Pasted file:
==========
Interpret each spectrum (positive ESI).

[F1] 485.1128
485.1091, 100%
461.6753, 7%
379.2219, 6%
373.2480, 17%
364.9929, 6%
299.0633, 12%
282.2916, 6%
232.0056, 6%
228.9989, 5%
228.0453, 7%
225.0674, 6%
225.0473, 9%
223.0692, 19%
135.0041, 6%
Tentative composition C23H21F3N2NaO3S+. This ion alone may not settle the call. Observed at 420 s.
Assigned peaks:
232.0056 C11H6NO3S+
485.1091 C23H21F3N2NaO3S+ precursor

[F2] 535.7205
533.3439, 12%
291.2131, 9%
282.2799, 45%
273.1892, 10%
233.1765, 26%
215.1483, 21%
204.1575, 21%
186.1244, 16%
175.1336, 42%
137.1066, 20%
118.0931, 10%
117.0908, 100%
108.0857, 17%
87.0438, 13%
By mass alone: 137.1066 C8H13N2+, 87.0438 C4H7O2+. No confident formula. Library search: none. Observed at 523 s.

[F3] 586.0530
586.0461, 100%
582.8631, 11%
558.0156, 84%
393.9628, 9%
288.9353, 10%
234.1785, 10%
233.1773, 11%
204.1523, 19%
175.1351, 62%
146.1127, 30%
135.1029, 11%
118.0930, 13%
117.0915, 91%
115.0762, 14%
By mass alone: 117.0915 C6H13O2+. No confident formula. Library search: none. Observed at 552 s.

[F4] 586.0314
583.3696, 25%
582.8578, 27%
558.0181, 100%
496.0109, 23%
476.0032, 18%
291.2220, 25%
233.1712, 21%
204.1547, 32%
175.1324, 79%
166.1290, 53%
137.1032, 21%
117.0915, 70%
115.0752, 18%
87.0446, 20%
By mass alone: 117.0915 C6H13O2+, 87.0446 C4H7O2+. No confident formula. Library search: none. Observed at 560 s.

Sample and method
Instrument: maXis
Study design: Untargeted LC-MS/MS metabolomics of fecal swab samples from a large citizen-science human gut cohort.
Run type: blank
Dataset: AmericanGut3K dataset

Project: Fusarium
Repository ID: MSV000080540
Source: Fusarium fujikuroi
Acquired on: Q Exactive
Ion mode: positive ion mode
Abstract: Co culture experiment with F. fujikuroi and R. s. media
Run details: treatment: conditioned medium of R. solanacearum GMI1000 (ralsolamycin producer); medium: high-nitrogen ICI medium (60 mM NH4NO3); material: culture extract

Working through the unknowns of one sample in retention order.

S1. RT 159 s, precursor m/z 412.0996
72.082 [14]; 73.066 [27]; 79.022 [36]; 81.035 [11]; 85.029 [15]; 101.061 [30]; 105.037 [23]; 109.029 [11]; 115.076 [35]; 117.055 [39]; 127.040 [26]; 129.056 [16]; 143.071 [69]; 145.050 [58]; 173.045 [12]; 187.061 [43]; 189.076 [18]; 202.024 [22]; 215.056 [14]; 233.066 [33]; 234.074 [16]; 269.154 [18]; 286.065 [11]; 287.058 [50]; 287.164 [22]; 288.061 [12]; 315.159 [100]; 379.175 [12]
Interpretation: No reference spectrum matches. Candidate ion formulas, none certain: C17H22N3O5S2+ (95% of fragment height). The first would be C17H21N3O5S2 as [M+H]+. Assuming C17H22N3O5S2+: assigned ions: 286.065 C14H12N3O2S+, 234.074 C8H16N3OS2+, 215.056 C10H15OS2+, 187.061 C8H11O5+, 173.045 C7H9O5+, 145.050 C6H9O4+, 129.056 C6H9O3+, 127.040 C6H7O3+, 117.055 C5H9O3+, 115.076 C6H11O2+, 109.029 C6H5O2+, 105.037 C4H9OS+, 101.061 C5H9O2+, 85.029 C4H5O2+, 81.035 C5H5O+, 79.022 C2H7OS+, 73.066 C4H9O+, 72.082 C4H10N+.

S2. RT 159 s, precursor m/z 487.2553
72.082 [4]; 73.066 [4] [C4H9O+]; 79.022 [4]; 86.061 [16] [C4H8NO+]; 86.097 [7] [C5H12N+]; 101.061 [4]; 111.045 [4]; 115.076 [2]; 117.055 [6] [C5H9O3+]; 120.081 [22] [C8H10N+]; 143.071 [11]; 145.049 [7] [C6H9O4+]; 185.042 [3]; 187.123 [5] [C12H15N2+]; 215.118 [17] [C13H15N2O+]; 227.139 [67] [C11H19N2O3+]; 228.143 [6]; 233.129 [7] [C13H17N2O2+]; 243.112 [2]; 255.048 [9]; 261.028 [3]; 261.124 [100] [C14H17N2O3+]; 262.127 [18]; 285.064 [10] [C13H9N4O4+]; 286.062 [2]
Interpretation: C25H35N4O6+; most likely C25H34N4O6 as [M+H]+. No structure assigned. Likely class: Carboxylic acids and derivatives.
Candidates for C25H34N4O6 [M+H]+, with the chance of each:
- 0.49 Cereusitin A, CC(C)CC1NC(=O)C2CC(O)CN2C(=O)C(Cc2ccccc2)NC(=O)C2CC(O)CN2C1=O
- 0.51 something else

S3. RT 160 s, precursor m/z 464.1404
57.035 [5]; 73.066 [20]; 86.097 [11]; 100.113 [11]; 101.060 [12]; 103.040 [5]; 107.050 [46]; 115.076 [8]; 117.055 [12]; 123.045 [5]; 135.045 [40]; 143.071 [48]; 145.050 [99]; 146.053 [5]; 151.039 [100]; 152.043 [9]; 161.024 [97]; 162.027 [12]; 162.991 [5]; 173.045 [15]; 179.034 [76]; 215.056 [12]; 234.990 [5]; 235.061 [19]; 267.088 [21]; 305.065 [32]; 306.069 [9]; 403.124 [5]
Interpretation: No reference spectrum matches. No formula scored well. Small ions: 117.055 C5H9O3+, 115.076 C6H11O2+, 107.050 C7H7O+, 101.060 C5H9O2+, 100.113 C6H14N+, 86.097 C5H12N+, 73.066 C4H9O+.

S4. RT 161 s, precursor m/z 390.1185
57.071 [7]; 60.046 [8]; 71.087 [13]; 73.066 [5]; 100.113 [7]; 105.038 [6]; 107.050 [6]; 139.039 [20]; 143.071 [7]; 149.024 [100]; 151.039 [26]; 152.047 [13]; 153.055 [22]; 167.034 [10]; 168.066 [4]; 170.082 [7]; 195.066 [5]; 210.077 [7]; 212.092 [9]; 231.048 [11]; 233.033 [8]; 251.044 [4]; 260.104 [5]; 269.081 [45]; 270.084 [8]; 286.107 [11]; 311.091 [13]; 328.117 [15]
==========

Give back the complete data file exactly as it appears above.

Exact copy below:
Interpret each spectrum (positive ESI).

[F1] 485.1128
485.1091, 100%
461.6753, 7%
379.2219, 6%
373.2480, 17%
364.9929, 6%
299.0633, 12%
282.2916, 6%
232.0056, 6%
228.9989, 5%
228.0453, 7%
225.0674, 6%
225.0473, 9%
223.0692, 19%
135.0041, 6%
Tentative composition C23H21F3N2NaO3S+. This ion alone may not settle the call. Observed at 420 s.
Assigned peaks:
232.0056 C11H6NO3S+
485.1091 C23H21F3N2NaO3S+ precursor

[F2] 535.7205
533.3439, 12%
291.2131, 9%
282.2799, 45%
273.1892, 10%
233.1765, 26%
215.1483, 21%
204.1575, 21%
186.1244, 16%
175.1336, 42%
137.1066, 20%
118.0931, 10%
117.0908, 100%
108.0857, 17%
87.0438, 13%
By mass alone: 137.1066 C8H13N2+, 87.0438 C4H7O2+. No confident formula. Library search: none. Observed at 523 s.

[F3] 586.0530
586.0461, 100%
582.8631, 11%
558.0156, 84%
393.9628, 9%
288.9353, 10%
234.1785, 10%
233.1773, 11%
204.1523, 19%
175.1351, 62%
146.1127, 30%
135.1029, 11%
118.0930, 13%
117.0915, 91%
115.0762, 14%
By mass alone: 117.0915 C6H13O2+. No confident formula. Library search: none. Observed at 552 s.

[F4] 586.0314
583.3696, 25%
582.8578, 27%
558.0181, 100%
496.0109, 23%
476.0032, 18%
291.2220, 25%
233.1712, 21%
204.1547, 32%
175.1324, 79%
166.1290, 53%
137.1032, 21%
117.0915, 70%
115.0752, 18%
87.0446, 20%
By mass alone: 117.0915 C6H13O2+, 87.0446 C4H7O2+. No confident formula. Library search: none. Observed at 560 s.

Sample and method
Instrument: maXis
Study design: Untargeted LC-MS/MS metabolomics of fecal swab samples from a large citizen-science human gut cohort.
Run type: blank
Dataset: AmericanGut3K dataset

Project: Fusarium
Repository ID: MSV000080540
Source: Fusarium fujikuroi
Acquired on: Q Exactive
Ion mode: positive ion mode
Abstract: Co culture experiment with F. fujikuroi and R. s. media
Run details: treatment: conditioned medium of R. solanacearum GMI1000 (ralsolamycin producer); medium: high-nitrogen ICI medium (60 mM NH4NO3); material: culture extract

Working through the unknowns of one sample in retention order.

S1. RT 159 s, precursor m/z 412.0996
72.082 [14]; 73.066 [27]; 79.022 [36]; 81.035 [11]; 85.029 [15]; 101.061 [30]; 105.037 [23]; 109.029 [11]; 115.076 [35]; 117.055 [39]; 127.040 [26]; 129.056 [16]; 143.071 [69]; 145.050 [58]; 173.045 [12]; 187.061 [43]; 189.076 [18]; 202.024 [22]; 215.056 [14]; 233.066 [33]; 234.074 [16]; 269.154 [18]; 286.065 [11]; 287.058 [50]; 287.164 [22]; 288.061 [12]; 315.159 [100]; 379.175 [12]
Interpretation: No reference spectrum matches. Candidate ion formulas, none certain: C17H22N3O5S2+ (95% of fragment height). The first would be C17H21N3O5S2 as [M+H]+. Assuming C17H22N3O5S2+: assigned ions: 286.065 C14H12N3O2S+, 234.074 C8H16N3OS2+, 215.056 C10H15OS2+, 187.061 C8H11O5+, 173.045 C7H9O5+, 145.050 C6H9O4+, 129.056 C6H9O3+, 127.040 C6H7O3+, 117.055 C5H9O3+, 115.076 C6H11O2+, 109.029 C6H5O2+, 105.037 C4H9OS+, 101.061 C5H9O2+, 85.029 C4H5O2+, 81.035 C5H5O+, 79.022 C2H7OS+, 73.066 C4H9O+, 72.082 C4H10N+.

S2. RT 159 s, precursor m/z 487.2553
72.082 [4]; 73.066 [4] [C4H9O+]; 79.022 [4]; 86.061 [16] [C4H8NO+]; 86.097 [7] [C5H12N+]; 101.061 [4]; 111.045 [4]; 115.076 [2]; 117.055 [6] [C5H9O3+]; 120.081 [22] [C8H10N+]; 143.071 [11]; 145.049 [7] [C6H9O4+]; 185.042 [3]; 187.123 [5] [C12H15N2+]; 215.118 [17] [C13H15N2O+]; 227.139 [67] [C11H19N2O3+]; 228.143 [6]; 233.129 [7] [C13H17N2O2+]; 243.112 [2]; 255.048 [9]; 261.028 [3]; 261.124 [100] [C14H17N2O3+]; 262.127 [18]; 285.064 [10] [C13H9N4O4+]; 286.062 [2]
Interpretation: C25H35N4O6+; most likely C25H34N4O6 as [M+H]+. No structure assigned. Likely class: Carboxylic acids and derivatives.
Candidates for C25H34N4O6 [M+H]+, with the chance of each:
- 0.49 Cereusitin A, CC(C)CC1NC(=O)C2CC(O)CN2C(=O)C(Cc2ccccc2)NC(=O)C2CC(O)CN2C1=O
- 0.51 something else

S3. RT 160 s, precursor m/z 464.1404
57.035 [5]; 73.066 [20]; 86.097 [11]; 100.113 [11]; 101.060 [12]; 103.040 [5]; 107.050 [46]; 115.076 [8]; 117.055 [12]; 123.045 [5]; 135.045 [40]; 143.071 [48]; 145.050 [99]; 146.053 [5]; 151.039 [100]; 152.043 [9]; 161.024 [97]; 162.027 [12]; 162.991 [5]; 173.045 [15]; 179.034 [76]; 215.056 [12]; 234.990 [5]; 235.061 [19]; 267.088 [21]; 305.065 [32]; 306.069 [9]; 403.124 [5]
Interpretation: No reference spectrum matches. No formula scored well. Small ions: 117.055 C5H9O3+, 115.076 C6H11O2+, 107.050 C7H7O+, 101.060 C5H9O2+, 100.113 C6H14N+, 86.097 C5H12N+, 73.066 C4H9O+.

S4. RT 161 s, precursor m/z 390.1185
57.071 [7]; 60.046 [8]; 71.087 [13]; 73.066 [5]; 100.113 [7]; 105.038 [6]; 107.050 [6]; 139.039 [20]; 143.071 [7]; 149.024 [100]; 151.039 [26]; 152.047 [13]; 153.055 [22]; 167.034 [10]; 168.066 [4]; 170.082 [7]; 195.066 [5]; 210.077 [7]; 212.092 [9]; 231.048 [11]; 233.033 [8]; 251.044 [4]; 260.104 [5]; 269.081 [45]; 270.084 [8]; 286.107 [11]; 311.091 [13]; 328.117 [15]